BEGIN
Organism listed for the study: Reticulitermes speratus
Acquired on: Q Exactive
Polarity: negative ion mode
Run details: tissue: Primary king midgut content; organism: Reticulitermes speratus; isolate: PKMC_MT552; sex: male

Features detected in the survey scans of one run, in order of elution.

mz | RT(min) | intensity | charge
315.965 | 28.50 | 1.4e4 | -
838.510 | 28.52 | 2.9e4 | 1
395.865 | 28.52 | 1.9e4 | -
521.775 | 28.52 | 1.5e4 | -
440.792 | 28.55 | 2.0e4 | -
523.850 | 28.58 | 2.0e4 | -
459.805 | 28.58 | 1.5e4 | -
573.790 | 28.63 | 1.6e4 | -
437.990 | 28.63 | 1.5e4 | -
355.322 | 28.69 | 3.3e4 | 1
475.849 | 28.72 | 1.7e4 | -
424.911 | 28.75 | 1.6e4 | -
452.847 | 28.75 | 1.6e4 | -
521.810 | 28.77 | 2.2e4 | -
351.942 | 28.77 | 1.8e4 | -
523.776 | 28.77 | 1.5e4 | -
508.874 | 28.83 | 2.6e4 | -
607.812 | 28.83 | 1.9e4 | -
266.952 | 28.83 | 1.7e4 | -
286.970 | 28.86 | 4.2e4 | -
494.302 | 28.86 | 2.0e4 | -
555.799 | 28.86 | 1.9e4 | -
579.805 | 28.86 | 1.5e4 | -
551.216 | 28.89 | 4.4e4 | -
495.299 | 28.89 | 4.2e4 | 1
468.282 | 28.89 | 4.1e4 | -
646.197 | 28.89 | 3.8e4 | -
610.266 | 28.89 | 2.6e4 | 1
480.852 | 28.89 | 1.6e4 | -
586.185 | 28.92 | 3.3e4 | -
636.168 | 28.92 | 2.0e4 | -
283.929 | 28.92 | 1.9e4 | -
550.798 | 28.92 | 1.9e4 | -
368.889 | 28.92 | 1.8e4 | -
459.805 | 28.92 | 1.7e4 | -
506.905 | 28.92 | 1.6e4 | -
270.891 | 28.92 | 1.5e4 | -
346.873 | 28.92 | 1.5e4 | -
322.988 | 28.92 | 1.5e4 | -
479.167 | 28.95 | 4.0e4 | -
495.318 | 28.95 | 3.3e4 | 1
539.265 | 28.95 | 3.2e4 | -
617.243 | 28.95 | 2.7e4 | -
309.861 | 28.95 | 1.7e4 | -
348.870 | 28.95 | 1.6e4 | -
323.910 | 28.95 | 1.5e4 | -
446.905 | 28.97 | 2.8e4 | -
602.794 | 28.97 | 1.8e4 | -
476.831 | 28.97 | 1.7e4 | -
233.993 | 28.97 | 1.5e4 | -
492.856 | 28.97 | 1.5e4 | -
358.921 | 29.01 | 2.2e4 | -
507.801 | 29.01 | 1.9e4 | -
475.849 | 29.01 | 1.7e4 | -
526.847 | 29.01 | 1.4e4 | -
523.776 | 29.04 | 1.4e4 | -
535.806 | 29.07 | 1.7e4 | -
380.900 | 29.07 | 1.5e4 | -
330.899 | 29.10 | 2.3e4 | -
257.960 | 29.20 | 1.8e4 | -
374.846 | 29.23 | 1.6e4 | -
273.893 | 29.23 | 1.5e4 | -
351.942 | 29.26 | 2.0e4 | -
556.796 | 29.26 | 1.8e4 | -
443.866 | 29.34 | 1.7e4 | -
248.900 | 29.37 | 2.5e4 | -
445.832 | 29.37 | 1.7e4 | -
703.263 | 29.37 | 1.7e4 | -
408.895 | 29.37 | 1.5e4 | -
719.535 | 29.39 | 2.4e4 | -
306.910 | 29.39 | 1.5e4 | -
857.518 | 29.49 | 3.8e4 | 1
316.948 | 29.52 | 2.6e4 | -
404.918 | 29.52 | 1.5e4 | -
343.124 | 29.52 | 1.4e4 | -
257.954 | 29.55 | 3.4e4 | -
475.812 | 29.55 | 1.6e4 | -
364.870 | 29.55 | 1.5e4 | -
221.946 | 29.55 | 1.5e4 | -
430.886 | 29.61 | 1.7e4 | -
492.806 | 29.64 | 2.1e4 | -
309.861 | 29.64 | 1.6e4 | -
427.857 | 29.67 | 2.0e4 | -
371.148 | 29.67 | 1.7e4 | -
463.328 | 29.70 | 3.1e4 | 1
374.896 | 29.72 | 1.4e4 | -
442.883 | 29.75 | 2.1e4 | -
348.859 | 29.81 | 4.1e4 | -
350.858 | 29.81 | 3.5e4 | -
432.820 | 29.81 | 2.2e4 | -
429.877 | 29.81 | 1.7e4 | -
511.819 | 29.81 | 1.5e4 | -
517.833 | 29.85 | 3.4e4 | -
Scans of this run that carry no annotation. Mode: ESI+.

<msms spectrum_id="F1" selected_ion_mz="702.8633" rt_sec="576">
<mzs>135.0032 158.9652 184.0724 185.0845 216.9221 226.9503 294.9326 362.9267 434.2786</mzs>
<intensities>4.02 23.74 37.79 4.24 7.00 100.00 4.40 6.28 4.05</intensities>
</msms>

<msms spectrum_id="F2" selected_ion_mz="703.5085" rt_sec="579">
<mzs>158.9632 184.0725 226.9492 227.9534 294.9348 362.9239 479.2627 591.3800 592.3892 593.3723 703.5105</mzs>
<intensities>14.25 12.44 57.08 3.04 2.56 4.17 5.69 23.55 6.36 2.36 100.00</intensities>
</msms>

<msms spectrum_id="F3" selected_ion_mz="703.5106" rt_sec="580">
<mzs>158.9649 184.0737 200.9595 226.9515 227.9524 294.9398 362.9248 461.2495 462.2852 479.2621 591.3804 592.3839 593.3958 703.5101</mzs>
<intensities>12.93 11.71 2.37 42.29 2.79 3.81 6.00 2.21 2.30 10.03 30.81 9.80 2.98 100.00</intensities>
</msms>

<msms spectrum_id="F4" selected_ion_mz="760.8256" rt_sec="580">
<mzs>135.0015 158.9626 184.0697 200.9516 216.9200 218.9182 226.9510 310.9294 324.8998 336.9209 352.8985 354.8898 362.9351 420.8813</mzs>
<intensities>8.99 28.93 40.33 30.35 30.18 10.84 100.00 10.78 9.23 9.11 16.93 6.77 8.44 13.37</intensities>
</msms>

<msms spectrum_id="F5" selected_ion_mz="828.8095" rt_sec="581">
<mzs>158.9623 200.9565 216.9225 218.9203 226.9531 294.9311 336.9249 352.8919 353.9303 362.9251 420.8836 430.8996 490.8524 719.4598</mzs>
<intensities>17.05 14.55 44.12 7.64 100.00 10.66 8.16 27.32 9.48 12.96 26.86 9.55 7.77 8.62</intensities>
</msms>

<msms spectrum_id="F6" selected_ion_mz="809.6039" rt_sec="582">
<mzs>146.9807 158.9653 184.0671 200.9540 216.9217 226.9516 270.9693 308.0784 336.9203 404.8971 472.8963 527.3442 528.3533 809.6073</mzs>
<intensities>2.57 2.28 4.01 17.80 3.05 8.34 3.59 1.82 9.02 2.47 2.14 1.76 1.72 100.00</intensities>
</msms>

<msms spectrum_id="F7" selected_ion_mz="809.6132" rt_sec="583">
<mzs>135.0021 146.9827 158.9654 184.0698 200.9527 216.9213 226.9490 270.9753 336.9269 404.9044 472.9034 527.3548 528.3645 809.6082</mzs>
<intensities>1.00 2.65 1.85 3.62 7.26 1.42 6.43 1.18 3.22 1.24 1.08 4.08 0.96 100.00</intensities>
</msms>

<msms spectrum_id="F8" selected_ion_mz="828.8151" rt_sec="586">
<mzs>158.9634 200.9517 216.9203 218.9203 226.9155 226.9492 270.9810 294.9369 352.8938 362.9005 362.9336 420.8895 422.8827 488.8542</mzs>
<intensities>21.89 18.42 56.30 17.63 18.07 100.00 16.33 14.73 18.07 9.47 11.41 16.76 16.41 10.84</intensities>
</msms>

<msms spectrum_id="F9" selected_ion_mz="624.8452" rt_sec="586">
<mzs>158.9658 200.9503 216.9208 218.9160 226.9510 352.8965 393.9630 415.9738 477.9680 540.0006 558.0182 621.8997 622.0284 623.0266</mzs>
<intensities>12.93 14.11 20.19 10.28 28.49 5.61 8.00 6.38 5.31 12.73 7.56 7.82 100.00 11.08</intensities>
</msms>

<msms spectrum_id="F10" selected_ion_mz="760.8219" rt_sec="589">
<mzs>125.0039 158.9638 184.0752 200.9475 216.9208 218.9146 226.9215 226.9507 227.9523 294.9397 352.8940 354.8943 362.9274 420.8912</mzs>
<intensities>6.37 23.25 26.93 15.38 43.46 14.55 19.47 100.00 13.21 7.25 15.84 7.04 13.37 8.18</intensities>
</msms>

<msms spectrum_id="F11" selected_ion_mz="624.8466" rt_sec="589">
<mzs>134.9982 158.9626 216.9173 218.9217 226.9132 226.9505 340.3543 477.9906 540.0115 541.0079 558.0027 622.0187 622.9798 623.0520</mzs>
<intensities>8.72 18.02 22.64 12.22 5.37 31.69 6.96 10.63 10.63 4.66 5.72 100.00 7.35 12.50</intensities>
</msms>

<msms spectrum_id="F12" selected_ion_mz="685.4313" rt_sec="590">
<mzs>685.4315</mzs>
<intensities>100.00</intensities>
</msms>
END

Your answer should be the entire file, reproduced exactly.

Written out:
Organism listed for the study: Reticulitermes speratus
Acquired on: Q Exactive
Polarity: negative ion mode
Run details: tissue: Primary king midgut content; organism: Reticulitermes speratus; isolate: PKMC_MT552; sex: male

Features detected in the survey scans of one run, in order of elution.

mz | RT(min) | intensity | charge
315.965 | 28.50 | 1.4e4 | -
838.510 | 28.52 | 2.9e4 | 1
395.865 | 28.52 | 1.9e4 | -
521.775 | 28.52 | 1.5e4 | -
440.792 | 28.55 | 2.0e4 | -
523.850 | 28.58 | 2.0e4 | -
459.805 | 28.58 | 1.5e4 | -
573.790 | 28.63 | 1.6e4 | -
437.990 | 28.63 | 1.5e4 | -
355.322 | 28.69 | 3.3e4 | 1
475.849 | 28.72 | 1.7e4 | -
424.911 | 28.75 | 1.6e4 | -
452.847 | 28.75 | 1.6e4 | -
521.810 | 28.77 | 2.2e4 | -
351.942 | 28.77 | 1.8e4 | -
523.776 | 28.77 | 1.5e4 | -
508.874 | 28.83 | 2.6e4 | -
607.812 | 28.83 | 1.9e4 | -
266.952 | 28.83 | 1.7e4 | -
286.970 | 28.86 | 4.2e4 | -
494.302 | 28.86 | 2.0e4 | -
555.799 | 28.86 | 1.9e4 | -
579.805 | 28.86 | 1.5e4 | -
551.216 | 28.89 | 4.4e4 | -
495.299 | 28.89 | 4.2e4 | 1
468.282 | 28.89 | 4.1e4 | -
646.197 | 28.89 | 3.8e4 | -
610.266 | 28.89 | 2.6e4 | 1
480.852 | 28.89 | 1.6e4 | -
586.185 | 28.92 | 3.3e4 | -
636.168 | 28.92 | 2.0e4 | -
283.929 | 28.92 | 1.9e4 | -
550.798 | 28.92 | 1.9e4 | -
368.889 | 28.92 | 1.8e4 | -
459.805 | 28.92 | 1.7e4 | -
506.905 | 28.92 | 1.6e4 | -
270.891 | 28.92 | 1.5e4 | -
346.873 | 28.92 | 1.5e4 | -
322.988 | 28.92 | 1.5e4 | -
479.167 | 28.95 | 4.0e4 | -
495.318 | 28.95 | 3.3e4 | 1
539.265 | 28.95 | 3.2e4 | -
617.243 | 28.95 | 2.7e4 | -
309.861 | 28.95 | 1.7e4 | -
348.870 | 28.95 | 1.6e4 | -
323.910 | 28.95 | 1.5e4 | -
446.905 | 28.97 | 2.8e4 | -
602.794 | 28.97 | 1.8e4 | -
476.831 | 28.97 | 1.7e4 | -
233.993 | 28.97 | 1.5e4 | -
492.856 | 28.97 | 1.5e4 | -
358.921 | 29.01 | 2.2e4 | -
507.801 | 29.01 | 1.9e4 | -
475.849 | 29.01 | 1.7e4 | -
526.847 | 29.01 | 1.4e4 | -
523.776 | 29.04 | 1.4e4 | -
535.806 | 29.07 | 1.7e4 | -
380.900 | 29.07 | 1.5e4 | -
330.899 | 29.10 | 2.3e4 | -
257.960 | 29.20 | 1.8e4 | -
374.846 | 29.23 | 1.6e4 | -
273.893 | 29.23 | 1.5e4 | -
351.942 | 29.26 | 2.0e4 | -
556.796 | 29.26 | 1.8e4 | -
443.866 | 29.34 | 1.7e4 | -
248.900 | 29.37 | 2.5e4 | -
445.832 | 29.37 | 1.7e4 | -
703.263 | 29.37 | 1.7e4 | -
408.895 | 29.37 | 1.5e4 | -
719.535 | 29.39 | 2.4e4 | -
306.910 | 29.39 | 1.5e4 | -
857.518 | 29.49 | 3.8e4 | 1
316.948 | 29.52 | 2.6e4 | -
404.918 | 29.52 | 1.5e4 | -
343.124 | 29.52 | 1.4e4 | -
257.954 | 29.55 | 3.4e4 | -
475.812 | 29.55 | 1.6e4 | -
364.870 | 29.55 | 1.5e4 | -
221.946 | 29.55 | 1.5e4 | -
430.886 | 29.61 | 1.7e4 | -
492.806 | 29.64 | 2.1e4 | -
309.861 | 29.64 | 1.6e4 | -
427.857 | 29.67 | 2.0e4 | -
371.148 | 29.67 | 1.7e4 | -
463.328 | 29.70 | 3.1e4 | 1
374.896 | 29.72 | 1.4e4 | -
442.883 | 29.75 | 2.1e4 | -
348.859 | 29.81 | 4.1e4 | -
350.858 | 29.81 | 3.5e4 | -
432.820 | 29.81 | 2.2e4 | -
429.877 | 29.81 | 1.7e4 | -
511.819 | 29.81 | 1.5e4 | -
517.833 | 29.85 | 3.4e4 | -
Scans of this run that carry no annotation. Mode: ESI+.

<msms spectrum_id="F1" selected_ion_mz="702.8633" rt_sec="576">
<mzs>135.0032 158.9652 184.0724 185.0845 216.9221 226.9503 294.9326 362.9267 434.2786</mzs>
<intensities>4.02 23.74 37.79 4.24 7.00 100.00 4.40 6.28 4.05</intensities>
</msms>

<msms spectrum_id="F2" selected_ion_mz="703.5085" rt_sec="579">
<mzs>158.9632 184.0725 226.9492 227.9534 294.9348 362.9239 479.2627 591.3800 592.3892 593.3723 703.5105</mzs>
<intensities>14.25 12.44 57.08 3.04 2.56 4.17 5.69 23.55 6.36 2.36 100.00</intensities>
</msms>

<msms spectrum_id="F3" selected_ion_mz="703.5106" rt_sec="580">
<mzs>158.9649 184.0737 200.9595 226.9515 227.9524 294.9398 362.9248 461.2495 462.2852 479.2621 591.3804 592.3839 593.3958 703.5101</mzs>
<intensities>12.93 11.71 2.37 42.29 2.79 3.81 6.00 2.21 2.30 10.03 30.81 9.80 2.98 100.00</intensities>
</msms>

<msms spectrum_id="F4" selected_ion_mz="760.8256" rt_sec="580">
<mzs>135.0015 158.9626 184.0697 200.9516 216.9200 218.9182 226.9510 310.9294 324.8998 336.9209 352.8985 354.8898 362.9351 420.8813</mzs>
<intensities>8.99 28.93 40.33 30.35 30.18 10.84 100.00 10.78 9.23 9.11 16.93 6.77 8.44 13.37</intensities>
</msms>

<msms spectrum_id="F5" selected_ion_mz="828.8095" rt_sec="581">
<mzs>158.9623 200.9565 216.9225 218.9203 226.9531 294.9311 336.9249 352.8919 353.9303 362.9251 420.8836 430.8996 490.8524 719.4598</mzs>
<intensities>17.05 14.55 44.12 7.64 100.00 10.66 8.16 27.32 9.48 12.96 26.86 9.55 7.77 8.62</intensities>
</msms>

<msms spectrum_id="F6" selected_ion_mz="809.6039" rt_sec="582">
<mzs>146.9807 158.9653 184.0671 200.9540 216.9217 226.9516 270.9693 308.0784 336.9203 404.8971 472.8963 527.3442 528.3533 809.6073</mzs>
<intensities>2.57 2.28 4.01 17.80 3.05 8.34 3.59 1.82 9.02 2.47 2.14 1.76 1.72 100.00</intensities>
</msms>

<msms spectrum_id="F7" selected_ion_mz="809.6132" rt_sec="583">
<mzs>135.0021 146.9827 158.9654 184.0698 200.9527 216.9213 226.9490 270.9753 336.9269 404.9044 472.9034 527.3548 528.3645 809.6082</mzs>
<intensities>1.00 2.65 1.85 3.62 7.26 1.42 6.43 1.18 3.22 1.24 1.08 4.08 0.96 100.00</intensities>
</msms>

<msms spectrum_id="F8" selected_ion_mz="828.8151" rt_sec="586">
<mzs>158.9634 200.9517 216.9203 218.9203 226.9155 226.9492 270.9810 294.9369 352.8938 362.9005 362.9336 420.8895 422.8827 488.8542</mzs>
<intensities>21.89 18.42 56.30 17.63 18.07 100.00 16.33 14.73 18.07 9.47 11.41 16.76 16.41 10.84</intensities>
</msms>

<msms spectrum_id="F9" selected_ion_mz="624.8452" rt_sec="586">
<mzs>158.9658 200.9503 216.9208 218.9160 226.9510 352.8965 393.9630 415.9738 477.9680 540.0006 558.0182 621.8997 622.0284 623.0266</mzs>
<intensities>12.93 14.11 20.19 10.28 28.49 5.61 8.00 6.38 5.31 12.73 7.56 7.82 100.00 11.08</intensities>
</msms>

<msms spectrum_id="F10" selected_ion_mz="760.8219" rt_sec="589">
<mzs>125.0039 158.9638 184.0752 200.9475 216.9208 218.9146 226.9215 226.9507 227.9523 294.9397 352.8940 354.8943 362.9274 420.8912</mzs>
<intensities>6.37 23.25 26.93 15.38 43.46 14.55 19.47 100.00 13.21 7.25 15.84 7.04 13.37 8.18</intensities>
</msms>

<msms spectrum_id="F11" selected_ion_mz="624.8466" rt_sec="589">
<mzs>134.9982 158.9626 216.9173 218.9217 226.9132 226.9505 340.3543 477.9906 540.0115 541.0079 558.0027 622.0187 622.9798 623.0520</mzs>
<intensities>8.72 18.02 22.64 12.22 5.37 31.69 6.96 10.63 10.63 4.66 5.72 100.00 7.35 12.50</intensities>
</msms>

<msms spectrum_id="F12" selected_ion_mz="685.4313" rt_sec="590">
<mzs>685.4315</mzs>
<intensities>100.00</intensities>
</msms>